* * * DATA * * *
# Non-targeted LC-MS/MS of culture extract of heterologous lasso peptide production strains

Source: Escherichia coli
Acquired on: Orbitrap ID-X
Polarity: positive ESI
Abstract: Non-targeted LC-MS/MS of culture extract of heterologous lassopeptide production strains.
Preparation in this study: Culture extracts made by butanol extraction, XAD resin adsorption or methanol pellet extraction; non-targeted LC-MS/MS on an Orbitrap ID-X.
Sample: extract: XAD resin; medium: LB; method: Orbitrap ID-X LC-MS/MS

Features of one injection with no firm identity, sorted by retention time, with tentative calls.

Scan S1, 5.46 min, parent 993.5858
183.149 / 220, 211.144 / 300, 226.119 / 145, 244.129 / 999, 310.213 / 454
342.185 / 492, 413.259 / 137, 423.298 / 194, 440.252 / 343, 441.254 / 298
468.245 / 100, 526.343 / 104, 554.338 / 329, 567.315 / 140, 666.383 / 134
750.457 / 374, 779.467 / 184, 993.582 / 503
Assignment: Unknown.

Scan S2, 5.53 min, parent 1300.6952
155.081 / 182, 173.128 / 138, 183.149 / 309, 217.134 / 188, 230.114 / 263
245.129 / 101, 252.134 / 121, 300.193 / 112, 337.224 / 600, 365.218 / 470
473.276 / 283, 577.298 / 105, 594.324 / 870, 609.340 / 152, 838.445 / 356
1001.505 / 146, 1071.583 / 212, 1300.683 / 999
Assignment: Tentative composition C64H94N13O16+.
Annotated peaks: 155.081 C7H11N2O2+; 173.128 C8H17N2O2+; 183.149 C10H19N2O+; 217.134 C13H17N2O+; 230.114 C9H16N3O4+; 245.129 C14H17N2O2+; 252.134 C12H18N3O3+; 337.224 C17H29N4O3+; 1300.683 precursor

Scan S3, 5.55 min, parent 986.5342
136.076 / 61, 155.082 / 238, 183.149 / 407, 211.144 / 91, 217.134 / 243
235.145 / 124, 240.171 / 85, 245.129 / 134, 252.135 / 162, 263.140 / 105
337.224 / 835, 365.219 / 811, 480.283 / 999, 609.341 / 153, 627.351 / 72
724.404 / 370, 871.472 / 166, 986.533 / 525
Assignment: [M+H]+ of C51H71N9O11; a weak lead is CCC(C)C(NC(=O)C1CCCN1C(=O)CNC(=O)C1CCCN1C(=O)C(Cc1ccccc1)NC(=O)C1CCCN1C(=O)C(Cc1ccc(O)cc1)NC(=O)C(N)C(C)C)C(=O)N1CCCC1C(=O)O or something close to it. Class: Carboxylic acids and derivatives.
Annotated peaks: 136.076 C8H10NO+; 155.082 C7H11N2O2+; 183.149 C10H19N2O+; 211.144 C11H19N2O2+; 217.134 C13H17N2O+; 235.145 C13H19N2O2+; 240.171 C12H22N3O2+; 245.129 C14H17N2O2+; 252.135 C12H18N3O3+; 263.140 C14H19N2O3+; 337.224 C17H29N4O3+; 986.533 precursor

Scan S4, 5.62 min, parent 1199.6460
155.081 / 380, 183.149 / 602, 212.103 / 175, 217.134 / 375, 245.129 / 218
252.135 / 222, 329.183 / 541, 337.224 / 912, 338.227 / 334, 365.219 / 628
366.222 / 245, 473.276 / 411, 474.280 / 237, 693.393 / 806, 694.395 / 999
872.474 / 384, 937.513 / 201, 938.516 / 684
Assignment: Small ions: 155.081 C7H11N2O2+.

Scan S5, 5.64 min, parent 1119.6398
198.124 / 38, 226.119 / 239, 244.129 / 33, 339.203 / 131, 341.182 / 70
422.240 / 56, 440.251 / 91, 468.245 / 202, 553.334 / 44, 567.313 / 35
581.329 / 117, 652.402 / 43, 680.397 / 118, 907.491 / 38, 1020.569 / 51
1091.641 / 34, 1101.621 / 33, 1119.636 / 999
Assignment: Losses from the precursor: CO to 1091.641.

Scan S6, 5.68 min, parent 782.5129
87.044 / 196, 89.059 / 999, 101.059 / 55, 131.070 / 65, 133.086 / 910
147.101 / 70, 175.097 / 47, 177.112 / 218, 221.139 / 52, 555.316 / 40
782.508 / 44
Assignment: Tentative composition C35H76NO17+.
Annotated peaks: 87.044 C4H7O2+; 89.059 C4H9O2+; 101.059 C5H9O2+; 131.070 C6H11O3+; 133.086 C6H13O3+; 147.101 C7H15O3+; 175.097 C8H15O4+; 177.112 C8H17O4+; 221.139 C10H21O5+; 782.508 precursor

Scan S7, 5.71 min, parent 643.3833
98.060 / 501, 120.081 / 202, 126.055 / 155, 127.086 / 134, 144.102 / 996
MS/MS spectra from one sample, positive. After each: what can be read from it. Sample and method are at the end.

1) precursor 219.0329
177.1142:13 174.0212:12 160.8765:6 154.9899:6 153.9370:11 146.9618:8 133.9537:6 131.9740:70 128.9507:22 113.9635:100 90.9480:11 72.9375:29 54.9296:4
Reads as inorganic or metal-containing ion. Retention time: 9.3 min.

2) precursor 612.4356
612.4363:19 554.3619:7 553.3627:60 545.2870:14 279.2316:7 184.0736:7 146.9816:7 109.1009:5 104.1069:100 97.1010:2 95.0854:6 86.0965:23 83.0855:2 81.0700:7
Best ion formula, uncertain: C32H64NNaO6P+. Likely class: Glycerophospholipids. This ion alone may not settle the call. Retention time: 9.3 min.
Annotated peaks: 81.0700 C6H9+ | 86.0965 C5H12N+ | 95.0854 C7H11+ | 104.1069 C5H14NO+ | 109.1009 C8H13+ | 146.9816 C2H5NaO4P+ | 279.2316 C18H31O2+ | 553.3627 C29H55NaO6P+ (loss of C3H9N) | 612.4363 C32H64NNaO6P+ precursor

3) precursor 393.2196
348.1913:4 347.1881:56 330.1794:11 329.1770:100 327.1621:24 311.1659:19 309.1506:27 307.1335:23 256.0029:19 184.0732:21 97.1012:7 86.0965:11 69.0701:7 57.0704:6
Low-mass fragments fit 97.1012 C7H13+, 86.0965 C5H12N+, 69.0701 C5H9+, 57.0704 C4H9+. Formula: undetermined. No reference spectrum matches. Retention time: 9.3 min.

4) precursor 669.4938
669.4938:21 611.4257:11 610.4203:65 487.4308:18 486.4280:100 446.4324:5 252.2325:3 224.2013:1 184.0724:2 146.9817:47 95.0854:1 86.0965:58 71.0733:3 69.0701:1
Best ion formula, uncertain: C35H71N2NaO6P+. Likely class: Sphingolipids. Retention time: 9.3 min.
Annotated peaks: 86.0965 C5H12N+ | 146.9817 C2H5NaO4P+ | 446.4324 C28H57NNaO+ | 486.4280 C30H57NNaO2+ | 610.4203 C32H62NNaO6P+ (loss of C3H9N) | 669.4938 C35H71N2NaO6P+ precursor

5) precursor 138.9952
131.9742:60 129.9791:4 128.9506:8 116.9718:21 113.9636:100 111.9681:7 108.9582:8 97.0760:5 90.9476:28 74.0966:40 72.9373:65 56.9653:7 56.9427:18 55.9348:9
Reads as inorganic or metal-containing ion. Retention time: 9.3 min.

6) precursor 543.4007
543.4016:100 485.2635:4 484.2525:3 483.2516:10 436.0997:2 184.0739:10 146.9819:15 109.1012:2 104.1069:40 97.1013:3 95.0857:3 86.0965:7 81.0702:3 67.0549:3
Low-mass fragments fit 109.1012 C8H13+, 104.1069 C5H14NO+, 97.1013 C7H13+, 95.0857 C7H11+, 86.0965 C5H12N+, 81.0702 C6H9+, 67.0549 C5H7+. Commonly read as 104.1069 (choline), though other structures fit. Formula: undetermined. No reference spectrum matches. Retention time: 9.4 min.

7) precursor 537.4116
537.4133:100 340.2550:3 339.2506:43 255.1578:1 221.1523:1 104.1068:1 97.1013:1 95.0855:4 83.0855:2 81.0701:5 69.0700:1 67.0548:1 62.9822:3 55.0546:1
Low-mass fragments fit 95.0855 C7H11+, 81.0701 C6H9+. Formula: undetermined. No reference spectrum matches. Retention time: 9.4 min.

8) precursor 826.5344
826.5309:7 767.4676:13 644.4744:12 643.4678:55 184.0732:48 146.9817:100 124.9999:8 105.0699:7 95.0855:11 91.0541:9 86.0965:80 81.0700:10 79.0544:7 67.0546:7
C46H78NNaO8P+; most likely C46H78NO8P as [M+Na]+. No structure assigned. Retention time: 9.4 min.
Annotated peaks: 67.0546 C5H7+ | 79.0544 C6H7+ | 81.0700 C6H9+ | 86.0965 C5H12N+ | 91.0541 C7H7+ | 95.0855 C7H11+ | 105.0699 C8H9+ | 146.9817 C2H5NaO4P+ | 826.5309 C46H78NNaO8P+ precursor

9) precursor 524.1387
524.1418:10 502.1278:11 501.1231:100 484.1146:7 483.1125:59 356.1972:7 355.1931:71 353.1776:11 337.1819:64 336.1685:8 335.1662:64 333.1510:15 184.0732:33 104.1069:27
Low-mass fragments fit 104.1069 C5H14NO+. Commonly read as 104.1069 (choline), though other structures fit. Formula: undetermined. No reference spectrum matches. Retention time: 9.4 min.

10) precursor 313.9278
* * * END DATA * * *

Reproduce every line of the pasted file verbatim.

# Non-targeted LC-MS/MS of culture extract of heterologous lasso peptide production strains

Source: Escherichia coli
Acquired on: Orbitrap ID-X
Polarity: positive ESI
Abstract: Non-targeted LC-MS/MS of culture extract of heterologous lassopeptide production strains.
Preparation in this study: Culture extracts made by butanol extraction, XAD resin adsorption or methanol pellet extraction; non-targeted LC-MS/MS on an Orbitrap ID-X.
Sample: extract: XAD resin; medium: LB; method: Orbitrap ID-X LC-MS/MS

Features of one injection with no firm identity, sorted by retention time, with tentative calls.

Scan S1, 5.46 min, parent 993.5858
183.149 / 220, 211.144 / 300, 226.119 / 145, 244.129 / 999, 310.213 / 454
342.185 / 492, 413.259 / 137, 423.298 / 194, 440.252 / 343, 441.254 / 298
468.245 / 100, 526.343 / 104, 554.338 / 329, 567.315 / 140, 666.383 / 134
750.457 / 374, 779.467 / 184, 993.582 / 503
Assignment: Unknown.

Scan S2, 5.53 min, parent 1300.6952
155.081 / 182, 173.128 / 138, 183.149 / 309, 217.134 / 188, 230.114 / 263
245.129 / 101, 252.134 / 121, 300.193 / 112, 337.224 / 600, 365.218 / 470
473.276 / 283, 577.298 / 105, 594.324 / 870, 609.340 / 152, 838.445 / 356
1001.505 / 146, 1071.583 / 212, 1300.683 / 999
Assignment: Tentative composition C64H94N13O16+.
Annotated peaks: 155.081 C7H11N2O2+; 173.128 C8H17N2O2+; 183.149 C10H19N2O+; 217.134 C13H17N2O+; 230.114 C9H16N3O4+; 245.129 C14H17N2O2+; 252.134 C12H18N3O3+; 337.224 C17H29N4O3+; 1300.683 precursor

Scan S3, 5.55 min, parent 986.5342
136.076 / 61, 155.082 / 238, 183.149 / 407, 211.144 / 91, 217.134 / 243
235.145 / 124, 240.171 / 85, 245.129 / 134, 252.135 / 162, 263.140 / 105
337.224 / 835, 365.219 / 811, 480.283 / 999, 609.341 / 153, 627.351 / 72
724.404 / 370, 871.472 / 166, 986.533 / 525
Assignment: [M+H]+ of C51H71N9O11; a weak lead is CCC(C)C(NC(=O)C1CCCN1C(=O)CNC(=O)C1CCCN1C(=O)C(Cc1ccccc1)NC(=O)C1CCCN1C(=O)C(Cc1ccc(O)cc1)NC(=O)C(N)C(C)C)C(=O)N1CCCC1C(=O)O or something close to it. Class: Carboxylic acids and derivatives.
Annotated peaks: 136.076 C8H10NO+; 155.082 C7H11N2O2+; 183.149 C10H19N2O+; 211.144 C11H19N2O2+; 217.134 C13H17N2O+; 235.145 C13H19N2O2+; 240.171 C12H22N3O2+; 245.129 C14H17N2O2+; 252.135 C12H18N3O3+; 263.140 C14H19N2O3+; 337.224 C17H29N4O3+; 986.533 precursor

Scan S4, 5.62 min, parent 1199.6460
155.081 / 380, 183.149 / 602, 212.103 / 175, 217.134 / 375, 245.129 / 218
252.135 / 222, 329.183 / 541, 337.224 / 912, 338.227 / 334, 365.219 / 628
366.222 / 245, 473.276 / 411, 474.280 / 237, 693.393 / 806, 694.395 / 999
872.474 / 384, 937.513 / 201, 938.516 / 684
Assignment: Small ions: 155.081 C7H11N2O2+.

Scan S5, 5.64 min, parent 1119.6398
198.124 / 38, 226.119 / 239, 244.129 / 33, 339.203 / 131, 341.182 / 70
422.240 / 56, 440.251 / 91, 468.245 / 202, 553.334 / 44, 567.313 / 35
581.329 / 117, 652.402 / 43, 680.397 / 118, 907.491 / 38, 1020.569 / 51
1091.641 / 34, 1101.621 / 33, 1119.636 / 999
Assignment: Losses from the precursor: CO to 1091.641.

Scan S6, 5.68 min, parent 782.5129
87.044 / 196, 89.059 / 999, 101.059 / 55, 131.070 / 65, 133.086 / 910
147.101 / 70, 175.097 / 47, 177.112 / 218, 221.139 / 52, 555.316 / 40
782.508 / 44
Assignment: Tentative composition C35H76NO17+.
Annotated peaks: 87.044 C4H7O2+; 89.059 C4H9O2+; 101.059 C5H9O2+; 131.070 C6H11O3+; 133.086 C6H13O3+; 147.101 C7H15O3+; 175.097 C8H15O4+; 177.112 C8H17O4+; 221.139 C10H21O5+; 782.508 precursor

Scan S7, 5.71 min, parent 643.3833
98.060 / 501, 120.081 / 202, 126.055 / 155, 127.086 / 134, 144.102 / 996
MS/MS spectra from one sample, positive. After each: what can be read from it. Sample and method are at the end.

1) precursor 219.0329
177.1142:13 174.0212:12 160.8765:6 154.9899:6 153.9370:11 146.9618:8 133.9537:6 131.9740:70 128.9507:22 113.9635:100 90.9480:11 72.9375:29 54.9296:4
Reads as inorganic or metal-containing ion. Retention time: 9.3 min.

2) precursor 612.4356
612.4363:19 554.3619:7 553.3627:60 545.2870:14 279.2316:7 184.0736:7 146.9816:7 109.1009:5 104.1069:100 97.1010:2 95.0854:6 86.0965:23 83.0855:2 81.0700:7
Best ion formula, uncertain: C32H64NNaO6P+. Likely class: Glycerophospholipids. This ion alone may not settle the call. Retention time: 9.3 min.
Annotated peaks: 81.0700 C6H9+ | 86.0965 C5H12N+ | 95.0854 C7H11+ | 104.1069 C5H14NO+ | 109.1009 C8H13+ | 146.9816 C2H5NaO4P+ | 279.2316 C18H31O2+ | 553.3627 C29H55NaO6P+ (loss of C3H9N) | 612.4363 C32H64NNaO6P+ precursor

3) precursor 393.2196
348.1913:4 347.1881:56 330.1794:11 329.1770:100 327.1621:24 311.1659:19 309.1506:27 307.1335:23 256.0029:19 184.0732:21 97.1012:7 86.0965:11 69.0701:7 57.0704:6
Low-mass fragments fit 97.1012 C7H13+, 86.0965 C5H12N+, 69.0701 C5H9+, 57.0704 C4H9+. Formula: undetermined. No reference spectrum matches. Retention time: 9.3 min.

4) precursor 669.4938
669.4938:21 611.4257:11 610.4203:65 487.4308:18 486.4280:100 446.4324:5 252.2325:3 224.2013:1 184.0724:2 146.9817:47 95.0854:1 86.0965:58 71.0733:3 69.0701:1
Best ion formula, uncertain: C35H71N2NaO6P+. Likely class: Sphingolipids. Retention time: 9.3 min.
Annotated peaks: 86.0965 C5H12N+ | 146.9817 C2H5NaO4P+ | 446.4324 C28H57NNaO+ | 486.4280 C30H57NNaO2+ | 610.4203 C32H62NNaO6P+ (loss of C3H9N) | 669.4938 C35H71N2NaO6P+ precursor

5) precursor 138.9952
131.9742:60 129.9791:4 128.9506:8 116.9718:21 113.9636:100 111.9681:7 108.9582:8 97.0760:5 90.9476:28 74.0966:40 72.9373:65 56.9653:7 56.9427:18 55.9348:9
Reads as inorganic or metal-containing ion. Retention time: 9.3 min.

6) precursor 543.4007
543.4016:100 485.2635:4 484.2525:3 483.2516:10 436.0997:2 184.0739:10 146.9819:15 109.1012:2 104.1069:40 97.1013:3 95.0857:3 86.0965:7 81.0702:3 67.0549:3
Low-mass fragments fit 109.1012 C8H13+, 104.1069 C5H14NO+, 97.1013 C7H13+, 95.0857 C7H11+, 86.0965 C5H12N+, 81.0702 C6H9+, 67.0549 C5H7+. Commonly read as 104.1069 (choline), though other structures fit. Formula: undetermined. No reference spectrum matches. Retention time: 9.4 min.

7) precursor 537.4116
537.4133:100 340.2550:3 339.2506:43 255.1578:1 221.1523:1 104.1068:1 97.1013:1 95.0855:4 83.0855:2 81.0701:5 69.0700:1 67.0548:1 62.9822:3 55.0546:1
Low-mass fragments fit 95.0855 C7H11+, 81.0701 C6H9+. Formula: undetermined. No reference spectrum matches. Retention time: 9.4 min.

8) precursor 826.5344
826.5309:7 767.4676:13 644.4744:12 643.4678:55 184.0732:48 146.9817:100 124.9999:8 105.0699:7 95.0855:11 91.0541:9 86.0965:80 81.0700:10 79.0544:7 67.0546:7
C46H78NNaO8P+; most likely C46H78NO8P as [M+Na]+. No structure assigned. Retention time: 9.4 min.
Annotated peaks: 67.0546 C5H7+ | 79.0544 C6H7+ | 81.0700 C6H9+ | 86.0965 C5H12N+ | 91.0541 C7H7+ | 95.0855 C7H11+ | 105.0699 C8H9+ | 146.9817 C2H5NaO4P+ | 826.5309 C46H78NNaO8P+ precursor

9) precursor 524.1387
524.1418:10 502.1278:11 501.1231:100 484.1146:7 483.1125:59 356.1972:7 355.1931:71 353.1776:11 337.1819:64 336.1685:8 335.1662:64 333.1510:15 184.0732:33 104.1069:27
Low-mass fragments fit 104.1069 C5H14NO+. Commonly read as 104.1069 (choline), though other structures fit. Formula: undetermined. No reference spectrum matches. Retention time: 9.4 min.

10) precursor 313.9278